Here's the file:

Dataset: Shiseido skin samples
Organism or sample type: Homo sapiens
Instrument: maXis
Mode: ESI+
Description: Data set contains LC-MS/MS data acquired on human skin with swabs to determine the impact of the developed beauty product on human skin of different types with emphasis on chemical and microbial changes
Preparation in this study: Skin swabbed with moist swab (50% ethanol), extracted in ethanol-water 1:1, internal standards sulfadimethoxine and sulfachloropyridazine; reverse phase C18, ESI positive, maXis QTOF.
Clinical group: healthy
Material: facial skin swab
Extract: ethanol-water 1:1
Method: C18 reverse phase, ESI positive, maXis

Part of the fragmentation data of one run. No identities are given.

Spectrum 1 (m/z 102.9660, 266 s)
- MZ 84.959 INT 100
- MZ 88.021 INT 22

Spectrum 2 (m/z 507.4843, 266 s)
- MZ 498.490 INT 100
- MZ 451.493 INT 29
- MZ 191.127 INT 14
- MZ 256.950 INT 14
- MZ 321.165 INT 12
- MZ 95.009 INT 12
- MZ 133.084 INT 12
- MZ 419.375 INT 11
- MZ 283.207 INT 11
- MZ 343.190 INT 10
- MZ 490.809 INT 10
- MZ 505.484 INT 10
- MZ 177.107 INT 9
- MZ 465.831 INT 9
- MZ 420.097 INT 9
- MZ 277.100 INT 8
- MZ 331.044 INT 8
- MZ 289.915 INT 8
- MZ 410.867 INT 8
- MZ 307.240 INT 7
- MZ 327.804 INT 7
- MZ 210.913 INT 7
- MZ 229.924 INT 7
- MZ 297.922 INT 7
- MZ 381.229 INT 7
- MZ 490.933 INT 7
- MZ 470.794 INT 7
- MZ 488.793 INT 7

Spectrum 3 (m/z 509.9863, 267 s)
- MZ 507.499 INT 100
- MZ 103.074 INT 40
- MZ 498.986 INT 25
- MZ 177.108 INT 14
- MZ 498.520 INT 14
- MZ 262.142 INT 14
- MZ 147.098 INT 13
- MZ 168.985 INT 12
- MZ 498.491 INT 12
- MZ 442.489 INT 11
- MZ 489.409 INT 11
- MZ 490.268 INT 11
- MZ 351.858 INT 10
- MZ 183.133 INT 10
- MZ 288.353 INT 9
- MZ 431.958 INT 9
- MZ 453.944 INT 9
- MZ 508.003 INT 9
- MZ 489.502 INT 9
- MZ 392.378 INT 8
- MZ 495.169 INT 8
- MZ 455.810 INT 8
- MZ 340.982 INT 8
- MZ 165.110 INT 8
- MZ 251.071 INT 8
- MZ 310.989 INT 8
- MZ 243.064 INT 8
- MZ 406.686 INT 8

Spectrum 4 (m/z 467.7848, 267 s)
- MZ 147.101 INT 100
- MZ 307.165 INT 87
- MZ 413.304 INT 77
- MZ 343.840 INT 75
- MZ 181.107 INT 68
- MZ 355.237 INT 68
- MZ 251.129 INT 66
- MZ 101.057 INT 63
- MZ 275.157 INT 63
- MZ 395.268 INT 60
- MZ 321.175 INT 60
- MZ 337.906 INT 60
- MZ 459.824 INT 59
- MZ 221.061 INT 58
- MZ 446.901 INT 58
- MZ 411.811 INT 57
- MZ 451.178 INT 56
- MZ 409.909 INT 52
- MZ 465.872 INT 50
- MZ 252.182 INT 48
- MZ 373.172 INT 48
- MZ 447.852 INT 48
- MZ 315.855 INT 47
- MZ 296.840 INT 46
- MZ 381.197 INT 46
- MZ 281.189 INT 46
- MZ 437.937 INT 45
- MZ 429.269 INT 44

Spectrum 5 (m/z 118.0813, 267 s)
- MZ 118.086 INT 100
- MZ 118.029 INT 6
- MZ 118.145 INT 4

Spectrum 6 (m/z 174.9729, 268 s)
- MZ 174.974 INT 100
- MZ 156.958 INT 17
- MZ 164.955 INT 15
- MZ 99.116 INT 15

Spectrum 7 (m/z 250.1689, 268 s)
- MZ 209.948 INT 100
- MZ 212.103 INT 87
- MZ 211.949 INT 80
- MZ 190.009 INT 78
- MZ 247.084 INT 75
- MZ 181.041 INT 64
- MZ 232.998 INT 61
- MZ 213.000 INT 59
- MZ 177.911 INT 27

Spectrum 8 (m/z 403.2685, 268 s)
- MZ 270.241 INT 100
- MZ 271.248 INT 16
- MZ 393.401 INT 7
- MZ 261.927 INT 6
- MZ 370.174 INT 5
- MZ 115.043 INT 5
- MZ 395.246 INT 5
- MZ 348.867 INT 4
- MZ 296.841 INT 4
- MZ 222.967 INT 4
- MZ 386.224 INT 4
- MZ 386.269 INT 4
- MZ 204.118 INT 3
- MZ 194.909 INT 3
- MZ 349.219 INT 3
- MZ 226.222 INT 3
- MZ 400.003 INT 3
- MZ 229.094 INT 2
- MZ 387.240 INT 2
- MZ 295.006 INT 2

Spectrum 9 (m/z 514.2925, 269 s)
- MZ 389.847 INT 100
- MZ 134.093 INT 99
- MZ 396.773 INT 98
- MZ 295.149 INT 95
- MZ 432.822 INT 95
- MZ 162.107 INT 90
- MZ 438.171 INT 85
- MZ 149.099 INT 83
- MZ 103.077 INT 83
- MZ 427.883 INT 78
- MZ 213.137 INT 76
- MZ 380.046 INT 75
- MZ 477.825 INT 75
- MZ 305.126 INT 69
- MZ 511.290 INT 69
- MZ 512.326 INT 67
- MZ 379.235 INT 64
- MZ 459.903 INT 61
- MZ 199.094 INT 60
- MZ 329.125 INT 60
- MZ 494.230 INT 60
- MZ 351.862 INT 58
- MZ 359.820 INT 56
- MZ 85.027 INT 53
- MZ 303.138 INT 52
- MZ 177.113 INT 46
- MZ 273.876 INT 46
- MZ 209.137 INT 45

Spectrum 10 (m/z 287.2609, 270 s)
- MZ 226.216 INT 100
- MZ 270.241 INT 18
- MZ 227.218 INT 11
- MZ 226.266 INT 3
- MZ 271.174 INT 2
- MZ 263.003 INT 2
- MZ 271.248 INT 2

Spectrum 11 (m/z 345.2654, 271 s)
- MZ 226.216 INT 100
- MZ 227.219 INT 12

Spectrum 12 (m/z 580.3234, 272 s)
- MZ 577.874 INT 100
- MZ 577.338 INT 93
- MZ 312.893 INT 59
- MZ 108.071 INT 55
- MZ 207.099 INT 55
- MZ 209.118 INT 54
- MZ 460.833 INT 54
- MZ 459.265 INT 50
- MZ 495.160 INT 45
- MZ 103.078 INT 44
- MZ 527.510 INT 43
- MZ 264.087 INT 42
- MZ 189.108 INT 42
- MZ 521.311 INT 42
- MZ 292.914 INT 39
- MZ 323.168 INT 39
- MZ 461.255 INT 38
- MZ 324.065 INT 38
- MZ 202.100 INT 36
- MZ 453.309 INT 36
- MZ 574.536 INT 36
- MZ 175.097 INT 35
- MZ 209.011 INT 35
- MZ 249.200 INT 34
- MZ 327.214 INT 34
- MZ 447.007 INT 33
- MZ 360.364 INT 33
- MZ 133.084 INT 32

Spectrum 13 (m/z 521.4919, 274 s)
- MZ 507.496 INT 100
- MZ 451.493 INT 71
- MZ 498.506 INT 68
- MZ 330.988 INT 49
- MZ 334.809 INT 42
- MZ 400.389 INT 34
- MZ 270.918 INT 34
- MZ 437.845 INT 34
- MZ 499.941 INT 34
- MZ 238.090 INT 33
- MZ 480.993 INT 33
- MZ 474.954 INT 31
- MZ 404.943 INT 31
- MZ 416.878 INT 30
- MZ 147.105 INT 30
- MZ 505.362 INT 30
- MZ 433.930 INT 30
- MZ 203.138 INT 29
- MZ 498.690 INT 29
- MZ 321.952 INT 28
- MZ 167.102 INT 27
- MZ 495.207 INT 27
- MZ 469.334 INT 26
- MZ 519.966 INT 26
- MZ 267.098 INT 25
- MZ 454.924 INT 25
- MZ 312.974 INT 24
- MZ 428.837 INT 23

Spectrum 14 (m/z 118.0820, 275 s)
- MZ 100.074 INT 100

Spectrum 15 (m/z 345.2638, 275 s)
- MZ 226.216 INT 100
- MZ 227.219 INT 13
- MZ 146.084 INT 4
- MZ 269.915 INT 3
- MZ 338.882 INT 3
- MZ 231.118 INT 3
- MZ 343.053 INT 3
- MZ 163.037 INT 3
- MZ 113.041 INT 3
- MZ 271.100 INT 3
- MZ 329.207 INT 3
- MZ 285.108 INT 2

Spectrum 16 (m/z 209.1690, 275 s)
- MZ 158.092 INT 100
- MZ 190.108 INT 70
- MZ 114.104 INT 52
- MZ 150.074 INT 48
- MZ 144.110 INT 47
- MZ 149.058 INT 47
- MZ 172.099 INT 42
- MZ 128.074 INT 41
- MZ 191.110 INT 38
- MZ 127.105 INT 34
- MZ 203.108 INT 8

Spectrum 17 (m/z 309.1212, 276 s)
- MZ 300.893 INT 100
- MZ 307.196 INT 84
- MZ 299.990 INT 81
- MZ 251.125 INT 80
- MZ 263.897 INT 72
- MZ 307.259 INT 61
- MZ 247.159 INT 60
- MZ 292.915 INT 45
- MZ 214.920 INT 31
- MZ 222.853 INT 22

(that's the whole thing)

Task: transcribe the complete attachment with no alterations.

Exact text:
Dataset: Shiseido skin samples
Organism or sample type: Homo sapiens
Instrument: maXis
Mode: ESI+
Description: Data set contains LC-MS/MS data acquired on human skin with swabs to determine the impact of the developed beauty product on human skin of different types with emphasis on chemical and microbial changes
Preparation in this study: Skin swabbed with moist swab (50% ethanol), extracted in ethanol-water 1:1, internal standards sulfadimethoxine and sulfachloropyridazine; reverse phase C18, ESI positive, maXis QTOF.
Clinical group: healthy
Material: facial skin swab
Extract: ethanol-water 1:1
Method: C18 reverse phase, ESI positive, maXis

Part of the fragmentation data of one run. No identities are given.

Spectrum 1 (m/z 102.9660, 266 s)
- MZ 84.959 INT 100
- MZ 88.021 INT 22

Spectrum 2 (m/z 507.4843, 266 s)
- MZ 498.490 INT 100
- MZ 451.493 INT 29
- MZ 191.127 INT 14
- MZ 256.950 INT 14
- MZ 321.165 INT 12
- MZ 95.009 INT 12
- MZ 133.084 INT 12
- MZ 419.375 INT 11
- MZ 283.207 INT 11
- MZ 343.190 INT 10
- MZ 490.809 INT 10
- MZ 505.484 INT 10
- MZ 177.107 INT 9
- MZ 465.831 INT 9
- MZ 420.097 INT 9
- MZ 277.100 INT 8
- MZ 331.044 INT 8
- MZ 289.915 INT 8
- MZ 410.867 INT 8
- MZ 307.240 INT 7
- MZ 327.804 INT 7
- MZ 210.913 INT 7
- MZ 229.924 INT 7
- MZ 297.922 INT 7
- MZ 381.229 INT 7
- MZ 490.933 INT 7
- MZ 470.794 INT 7
- MZ 488.793 INT 7

Spectrum 3 (m/z 509.9863, 267 s)
- MZ 507.499 INT 100
- MZ 103.074 INT 40
- MZ 498.986 INT 25
- MZ 177.108 INT 14
- MZ 498.520 INT 14
- MZ 262.142 INT 14
- MZ 147.098 INT 13
- MZ 168.985 INT 12
- MZ 498.491 INT 12
- MZ 442.489 INT 11
- MZ 489.409 INT 11
- MZ 490.268 INT 11
- MZ 351.858 INT 10
- MZ 183.133 INT 10
- MZ 288.353 INT 9
- MZ 431.958 INT 9
- MZ 453.944 INT 9
- MZ 508.003 INT 9
- MZ 489.502 INT 9
- MZ 392.378 INT 8
- MZ 495.169 INT 8
- MZ 455.810 INT 8
- MZ 340.982 INT 8
- MZ 165.110 INT 8
- MZ 251.071 INT 8
- MZ 310.989 INT 8
- MZ 243.064 INT 8
- MZ 406.686 INT 8

Spectrum 4 (m/z 467.7848, 267 s)
- MZ 147.101 INT 100
- MZ 307.165 INT 87
- MZ 413.304 INT 77
- MZ 343.840 INT 75
- MZ 181.107 INT 68
- MZ 355.237 INT 68
- MZ 251.129 INT 66
- MZ 101.057 INT 63
- MZ 275.157 INT 63
- MZ 395.268 INT 60
- MZ 321.175 INT 60
- MZ 337.906 INT 60
- MZ 459.824 INT 59
- MZ 221.061 INT 58
- MZ 446.901 INT 58
- MZ 411.811 INT 57
- MZ 451.178 INT 56
- MZ 409.909 INT 52
- MZ 465.872 INT 50
- MZ 252.182 INT 48
- MZ 373.172 INT 48
- MZ 447.852 INT 48
- MZ 315.855 INT 47
- MZ 296.840 INT 46
- MZ 381.197 INT 46
- MZ 281.189 INT 46
- MZ 437.937 INT 45
- MZ 429.269 INT 44

Spectrum 5 (m/z 118.0813, 267 s)
- MZ 118.086 INT 100
- MZ 118.029 INT 6
- MZ 118.145 INT 4

Spectrum 6 (m/z 174.9729, 268 s)
- MZ 174.974 INT 100
- MZ 156.958 INT 17
- MZ 164.955 INT 15
- MZ 99.116 INT 15

Spectrum 7 (m/z 250.1689, 268 s)
- MZ 209.948 INT 100
- MZ 212.103 INT 87
- MZ 211.949 INT 80
- MZ 190.009 INT 78
- MZ 247.084 INT 75
- MZ 181.041 INT 64
- MZ 232.998 INT 61
- MZ 213.000 INT 59
- MZ 177.911 INT 27

Spectrum 8 (m/z 403.2685, 268 s)
- MZ 270.241 INT 100
- MZ 271.248 INT 16
- MZ 393.401 INT 7
- MZ 261.927 INT 6
- MZ 370.174 INT 5
- MZ 115.043 INT 5
- MZ 395.246 INT 5
- MZ 348.867 INT 4
- MZ 296.841 INT 4
- MZ 222.967 INT 4
- MZ 386.224 INT 4
- MZ 386.269 INT 4
- MZ 204.118 INT 3
- MZ 194.909 INT 3
- MZ 349.219 INT 3
- MZ 226.222 INT 3
- MZ 400.003 INT 3
- MZ 229.094 INT 2
- MZ 387.240 INT 2
- MZ 295.006 INT 2

Spectrum 9 (m/z 514.2925, 269 s)
- MZ 389.847 INT 100
- MZ 134.093 INT 99
- MZ 396.773 INT 98
- MZ 295.149 INT 95
- MZ 432.822 INT 95
- MZ 162.107 INT 90
- MZ 438.171 INT 85
- MZ 149.099 INT 83
- MZ 103.077 INT 83
- MZ 427.883 INT 78
- MZ 213.137 INT 76
- MZ 380.046 INT 75
- MZ 477.825 INT 75
- MZ 305.126 INT 69
- MZ 511.290 INT 69
- MZ 512.326 INT 67
- MZ 379.235 INT 64
- MZ 459.903 INT 61
- MZ 199.094 INT 60
- MZ 329.125 INT 60
- MZ 494.230 INT 60
- MZ 351.862 INT 58
- MZ 359.820 INT 56
- MZ 85.027 INT 53
- MZ 303.138 INT 52
- MZ 177.113 INT 46
- MZ 273.876 INT 46
- MZ 209.137 INT 45

Spectrum 10 (m/z 287.2609, 270 s)
- MZ 226.216 INT 100
- MZ 270.241 INT 18
- MZ 227.218 INT 11
- MZ 226.266 INT 3
- MZ 271.174 INT 2
- MZ 263.003 INT 2
- MZ 271.248 INT 2

Spectrum 11 (m/z 345.2654, 271 s)
- MZ 226.216 INT 100
- MZ 227.219 INT 12

Spectrum 12 (m/z 580.3234, 272 s)
- MZ 577.874 INT 100
- MZ 577.338 INT 93
- MZ 312.893 INT 59
- MZ 108.071 INT 55
- MZ 207.099 INT 55
- MZ 209.118 INT 54
- MZ 460.833 INT 54
- MZ 459.265 INT 50
- MZ 495.160 INT 45
- MZ 103.078 INT 44
- MZ 527.510 INT 43
- MZ 264.087 INT 42
- MZ 189.108 INT 42
- MZ 521.311 INT 42
- MZ 292.914 INT 39
- MZ 323.168 INT 39
- MZ 461.255 INT 38
- MZ 324.065 INT 38
- MZ 202.100 INT 36
- MZ 453.309 INT 36
- MZ 574.536 INT 36
- MZ 175.097 INT 35
- MZ 209.011 INT 35
- MZ 249.200 INT 34
- MZ 327.214 INT 34
- MZ 447.007 INT 33
- MZ 360.364 INT 33
- MZ 133.084 INT 32

Spectrum 13 (m/z 521.4919, 274 s)
- MZ 507.496 INT 100
- MZ 451.493 INT 71
- MZ 498.506 INT 68
- MZ 330.988 INT 49
- MZ 334.809 INT 42
- MZ 400.389 INT 34
- MZ 270.918 INT 34
- MZ 437.845 INT 34
- MZ 499.941 INT 34
- MZ 238.090 INT 33
- MZ 480.993 INT 33
- MZ 474.954 INT 31
- MZ 404.943 INT 31
- MZ 416.878 INT 30
- MZ 147.105 INT 30
- MZ 505.362 INT 30
- MZ 433.930 INT 30
- MZ 203.138 INT 29
- MZ 498.690 INT 29
- MZ 321.952 INT 28
- MZ 167.102 INT 27
- MZ 495.207 INT 27
- MZ 469.334 INT 26
- MZ 519.966 INT 26
- MZ 267.098 INT 25
- MZ 454.924 INT 25
- MZ 312.974 INT 24
- MZ 428.837 INT 23

Spectrum 14 (m/z 118.0820, 275 s)
- MZ 100.074 INT 100

Spectrum 15 (m/z 345.2638, 275 s)
- MZ 226.216 INT 100
- MZ 227.219 INT 13
- MZ 146.084 INT 4
- MZ 269.915 INT 3
- MZ 338.882 INT 3
- MZ 231.118 INT 3
- MZ 343.053 INT 3
- MZ 163.037 INT 3
- MZ 113.041 INT 3
- MZ 271.100 INT 3
- MZ 329.207 INT 3
- MZ 285.108 INT 2

Spectrum 16 (m/z 209.1690, 275 s)
- MZ 158.092 INT 100
- MZ 190.108 INT 70
- MZ 114.104 INT 52
- MZ 150.074 INT 48
- MZ 144.110 INT 47
- MZ 149.058 INT 47
- MZ 172.099 INT 42
- MZ 128.074 INT 41
- MZ 191.110 INT 38
- MZ 127.105 INT 34
- MZ 203.108 INT 8

Spectrum 17 (m/z 309.1212, 276 s)
- MZ 300.893 INT 100
- MZ 307.196 INT 84
- MZ 299.990 INT 81
- MZ 251.125 INT 80
- MZ 263.897 INT 72
- MZ 307.259 INT 61
- MZ 247.159 INT 60
- MZ 292.915 INT 45
- MZ 214.920 INT 31
- MZ 222.853 INT 22